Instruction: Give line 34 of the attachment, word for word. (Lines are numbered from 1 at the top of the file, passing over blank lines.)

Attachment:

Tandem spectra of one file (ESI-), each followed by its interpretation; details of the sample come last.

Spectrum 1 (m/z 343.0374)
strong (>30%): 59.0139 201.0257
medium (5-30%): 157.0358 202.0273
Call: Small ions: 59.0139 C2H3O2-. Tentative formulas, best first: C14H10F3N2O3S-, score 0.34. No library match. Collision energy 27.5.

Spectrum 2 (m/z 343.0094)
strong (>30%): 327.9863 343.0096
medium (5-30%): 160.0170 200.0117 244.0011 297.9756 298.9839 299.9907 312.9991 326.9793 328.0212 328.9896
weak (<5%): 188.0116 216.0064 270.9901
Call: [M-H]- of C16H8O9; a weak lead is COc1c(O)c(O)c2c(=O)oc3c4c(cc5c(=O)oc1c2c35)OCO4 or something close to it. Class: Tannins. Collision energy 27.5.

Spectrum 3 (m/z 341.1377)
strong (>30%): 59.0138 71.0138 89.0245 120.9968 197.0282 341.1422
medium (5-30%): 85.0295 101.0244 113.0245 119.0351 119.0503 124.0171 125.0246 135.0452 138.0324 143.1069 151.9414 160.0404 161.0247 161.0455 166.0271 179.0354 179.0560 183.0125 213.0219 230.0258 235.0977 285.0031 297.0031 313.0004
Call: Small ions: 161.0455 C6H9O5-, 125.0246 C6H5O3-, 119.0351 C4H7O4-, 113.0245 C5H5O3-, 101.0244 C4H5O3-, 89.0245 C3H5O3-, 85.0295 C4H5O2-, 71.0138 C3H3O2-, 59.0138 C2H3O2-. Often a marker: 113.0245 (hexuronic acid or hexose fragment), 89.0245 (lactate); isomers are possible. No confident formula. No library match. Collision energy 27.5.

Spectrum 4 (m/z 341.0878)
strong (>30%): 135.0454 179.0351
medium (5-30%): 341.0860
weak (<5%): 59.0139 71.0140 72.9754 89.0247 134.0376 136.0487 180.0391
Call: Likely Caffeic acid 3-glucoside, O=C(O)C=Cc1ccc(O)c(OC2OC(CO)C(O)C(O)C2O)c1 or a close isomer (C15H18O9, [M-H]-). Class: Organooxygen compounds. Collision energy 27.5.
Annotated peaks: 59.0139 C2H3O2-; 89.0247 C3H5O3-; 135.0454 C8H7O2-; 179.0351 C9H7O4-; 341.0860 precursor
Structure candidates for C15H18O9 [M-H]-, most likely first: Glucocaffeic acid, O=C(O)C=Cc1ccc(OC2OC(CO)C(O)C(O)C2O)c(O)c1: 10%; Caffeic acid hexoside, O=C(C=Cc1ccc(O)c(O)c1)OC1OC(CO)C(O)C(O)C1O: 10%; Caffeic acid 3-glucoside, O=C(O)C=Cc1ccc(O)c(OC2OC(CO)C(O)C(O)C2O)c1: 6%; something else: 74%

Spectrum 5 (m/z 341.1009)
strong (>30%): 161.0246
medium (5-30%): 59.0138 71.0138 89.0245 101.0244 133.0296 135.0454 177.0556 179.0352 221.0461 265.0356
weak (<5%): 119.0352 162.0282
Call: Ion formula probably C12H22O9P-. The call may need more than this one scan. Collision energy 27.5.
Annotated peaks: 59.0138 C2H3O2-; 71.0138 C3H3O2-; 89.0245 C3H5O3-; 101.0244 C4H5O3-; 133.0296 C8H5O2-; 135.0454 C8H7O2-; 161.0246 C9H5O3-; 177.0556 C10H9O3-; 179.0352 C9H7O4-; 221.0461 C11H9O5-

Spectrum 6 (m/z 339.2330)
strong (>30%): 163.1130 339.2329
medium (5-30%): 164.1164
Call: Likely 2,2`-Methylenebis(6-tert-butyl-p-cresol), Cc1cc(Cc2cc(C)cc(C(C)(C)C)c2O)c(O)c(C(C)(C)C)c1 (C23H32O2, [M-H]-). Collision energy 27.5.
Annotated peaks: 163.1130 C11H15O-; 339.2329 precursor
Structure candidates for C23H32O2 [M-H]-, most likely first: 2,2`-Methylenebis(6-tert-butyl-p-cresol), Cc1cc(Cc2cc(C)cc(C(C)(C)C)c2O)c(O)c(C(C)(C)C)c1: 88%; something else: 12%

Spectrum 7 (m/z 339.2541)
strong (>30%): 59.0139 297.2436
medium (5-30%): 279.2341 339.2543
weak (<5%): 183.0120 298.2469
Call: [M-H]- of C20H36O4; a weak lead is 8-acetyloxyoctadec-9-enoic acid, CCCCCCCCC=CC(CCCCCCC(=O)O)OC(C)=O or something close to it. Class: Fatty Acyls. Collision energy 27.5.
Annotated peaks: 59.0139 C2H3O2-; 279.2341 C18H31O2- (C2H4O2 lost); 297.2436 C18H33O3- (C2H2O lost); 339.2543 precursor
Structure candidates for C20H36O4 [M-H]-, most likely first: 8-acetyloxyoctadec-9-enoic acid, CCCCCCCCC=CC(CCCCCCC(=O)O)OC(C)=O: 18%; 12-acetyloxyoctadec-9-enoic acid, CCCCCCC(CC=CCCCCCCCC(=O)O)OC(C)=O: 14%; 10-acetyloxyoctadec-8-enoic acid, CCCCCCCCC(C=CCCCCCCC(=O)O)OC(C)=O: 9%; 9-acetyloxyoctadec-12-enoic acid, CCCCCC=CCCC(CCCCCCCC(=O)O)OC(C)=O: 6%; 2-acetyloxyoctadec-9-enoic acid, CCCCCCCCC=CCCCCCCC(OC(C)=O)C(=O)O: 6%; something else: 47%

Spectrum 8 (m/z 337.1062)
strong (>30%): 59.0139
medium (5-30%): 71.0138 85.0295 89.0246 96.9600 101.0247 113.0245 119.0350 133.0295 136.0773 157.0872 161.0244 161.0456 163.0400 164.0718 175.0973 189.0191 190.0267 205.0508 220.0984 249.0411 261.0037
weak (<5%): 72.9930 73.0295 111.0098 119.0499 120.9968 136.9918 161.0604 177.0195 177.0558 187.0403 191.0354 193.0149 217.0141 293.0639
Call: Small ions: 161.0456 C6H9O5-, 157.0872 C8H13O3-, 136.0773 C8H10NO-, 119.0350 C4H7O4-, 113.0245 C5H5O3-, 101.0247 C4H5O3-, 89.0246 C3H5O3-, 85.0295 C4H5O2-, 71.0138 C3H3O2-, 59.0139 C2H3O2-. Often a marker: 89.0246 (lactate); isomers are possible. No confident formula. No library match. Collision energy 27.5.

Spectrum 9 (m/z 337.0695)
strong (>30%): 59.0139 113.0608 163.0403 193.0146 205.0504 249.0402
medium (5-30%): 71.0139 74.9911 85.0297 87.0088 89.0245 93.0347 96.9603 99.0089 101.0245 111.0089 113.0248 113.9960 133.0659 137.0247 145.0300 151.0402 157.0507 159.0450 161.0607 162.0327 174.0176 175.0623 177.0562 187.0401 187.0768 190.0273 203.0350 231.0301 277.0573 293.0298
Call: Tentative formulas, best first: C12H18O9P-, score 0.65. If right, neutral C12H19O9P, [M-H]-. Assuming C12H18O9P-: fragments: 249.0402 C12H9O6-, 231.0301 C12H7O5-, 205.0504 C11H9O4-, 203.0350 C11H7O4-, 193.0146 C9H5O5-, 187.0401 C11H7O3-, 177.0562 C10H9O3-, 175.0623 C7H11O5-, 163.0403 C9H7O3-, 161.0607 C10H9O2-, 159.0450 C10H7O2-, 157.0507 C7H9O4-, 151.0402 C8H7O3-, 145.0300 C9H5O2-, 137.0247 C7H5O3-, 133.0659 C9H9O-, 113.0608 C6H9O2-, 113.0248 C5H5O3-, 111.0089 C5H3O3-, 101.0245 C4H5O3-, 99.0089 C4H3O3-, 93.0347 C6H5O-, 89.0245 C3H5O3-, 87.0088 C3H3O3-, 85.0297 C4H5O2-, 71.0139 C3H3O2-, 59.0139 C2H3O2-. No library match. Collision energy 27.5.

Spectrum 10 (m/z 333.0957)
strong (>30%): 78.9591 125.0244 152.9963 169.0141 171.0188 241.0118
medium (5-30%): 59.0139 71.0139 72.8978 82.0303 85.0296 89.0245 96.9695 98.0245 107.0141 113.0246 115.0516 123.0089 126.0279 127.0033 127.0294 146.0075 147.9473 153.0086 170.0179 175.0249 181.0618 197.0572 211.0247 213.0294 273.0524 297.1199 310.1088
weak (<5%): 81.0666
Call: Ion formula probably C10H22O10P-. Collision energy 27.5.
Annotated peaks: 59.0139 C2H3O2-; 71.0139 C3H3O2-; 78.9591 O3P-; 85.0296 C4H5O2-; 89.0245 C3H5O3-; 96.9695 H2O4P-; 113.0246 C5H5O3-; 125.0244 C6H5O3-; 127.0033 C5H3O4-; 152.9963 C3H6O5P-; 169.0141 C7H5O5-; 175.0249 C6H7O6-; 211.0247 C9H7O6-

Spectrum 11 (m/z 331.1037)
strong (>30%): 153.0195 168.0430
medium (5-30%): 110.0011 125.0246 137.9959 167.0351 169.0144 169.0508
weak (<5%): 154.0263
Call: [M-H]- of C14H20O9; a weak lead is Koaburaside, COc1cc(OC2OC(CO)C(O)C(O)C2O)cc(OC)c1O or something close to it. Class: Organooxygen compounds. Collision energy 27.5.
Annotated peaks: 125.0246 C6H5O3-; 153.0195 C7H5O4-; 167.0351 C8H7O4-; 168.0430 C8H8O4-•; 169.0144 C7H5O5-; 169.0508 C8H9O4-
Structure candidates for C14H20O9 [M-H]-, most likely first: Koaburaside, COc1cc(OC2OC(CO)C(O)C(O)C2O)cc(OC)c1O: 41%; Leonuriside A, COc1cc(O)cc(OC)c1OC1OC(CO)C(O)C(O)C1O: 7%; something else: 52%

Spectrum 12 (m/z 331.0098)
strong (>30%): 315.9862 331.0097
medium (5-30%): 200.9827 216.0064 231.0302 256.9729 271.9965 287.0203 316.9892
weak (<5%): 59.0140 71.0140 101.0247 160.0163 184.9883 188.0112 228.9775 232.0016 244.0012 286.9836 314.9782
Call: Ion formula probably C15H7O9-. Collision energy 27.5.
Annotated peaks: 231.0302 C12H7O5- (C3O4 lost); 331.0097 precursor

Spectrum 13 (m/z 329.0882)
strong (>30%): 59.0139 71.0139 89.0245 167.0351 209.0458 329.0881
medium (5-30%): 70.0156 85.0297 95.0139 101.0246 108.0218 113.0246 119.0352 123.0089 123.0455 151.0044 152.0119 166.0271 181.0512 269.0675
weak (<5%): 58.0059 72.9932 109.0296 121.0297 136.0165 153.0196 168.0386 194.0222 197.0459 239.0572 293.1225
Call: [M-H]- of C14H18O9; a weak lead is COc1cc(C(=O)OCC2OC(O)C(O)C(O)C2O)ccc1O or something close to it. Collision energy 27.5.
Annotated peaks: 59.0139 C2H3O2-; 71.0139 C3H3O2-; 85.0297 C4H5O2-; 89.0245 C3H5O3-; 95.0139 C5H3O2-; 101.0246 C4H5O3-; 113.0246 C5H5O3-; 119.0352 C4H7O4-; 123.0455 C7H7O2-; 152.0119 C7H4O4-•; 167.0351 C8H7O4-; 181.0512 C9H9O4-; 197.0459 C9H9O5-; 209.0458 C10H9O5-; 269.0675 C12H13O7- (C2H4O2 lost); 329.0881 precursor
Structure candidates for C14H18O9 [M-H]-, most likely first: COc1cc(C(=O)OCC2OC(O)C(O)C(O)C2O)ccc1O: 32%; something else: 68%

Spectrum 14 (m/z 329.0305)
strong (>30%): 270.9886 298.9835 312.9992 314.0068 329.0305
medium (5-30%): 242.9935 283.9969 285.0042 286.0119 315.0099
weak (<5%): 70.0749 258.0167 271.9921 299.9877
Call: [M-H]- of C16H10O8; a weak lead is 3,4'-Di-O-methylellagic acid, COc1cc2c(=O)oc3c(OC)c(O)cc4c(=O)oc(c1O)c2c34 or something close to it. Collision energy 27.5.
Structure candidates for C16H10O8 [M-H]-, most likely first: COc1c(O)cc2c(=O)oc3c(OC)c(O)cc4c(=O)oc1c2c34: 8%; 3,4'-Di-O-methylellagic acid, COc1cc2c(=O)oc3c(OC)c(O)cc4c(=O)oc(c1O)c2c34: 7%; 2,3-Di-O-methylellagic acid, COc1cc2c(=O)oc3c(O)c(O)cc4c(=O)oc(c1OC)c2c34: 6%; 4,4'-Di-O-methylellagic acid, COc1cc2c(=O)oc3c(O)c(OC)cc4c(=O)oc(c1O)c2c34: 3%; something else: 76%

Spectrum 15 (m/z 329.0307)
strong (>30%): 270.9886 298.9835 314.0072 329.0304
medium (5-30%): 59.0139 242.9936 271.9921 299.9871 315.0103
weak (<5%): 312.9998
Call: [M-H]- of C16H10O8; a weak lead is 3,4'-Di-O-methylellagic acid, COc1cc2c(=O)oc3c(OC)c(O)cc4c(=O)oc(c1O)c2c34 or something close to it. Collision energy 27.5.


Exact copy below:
Spectrum 7 (m/z 339.2541)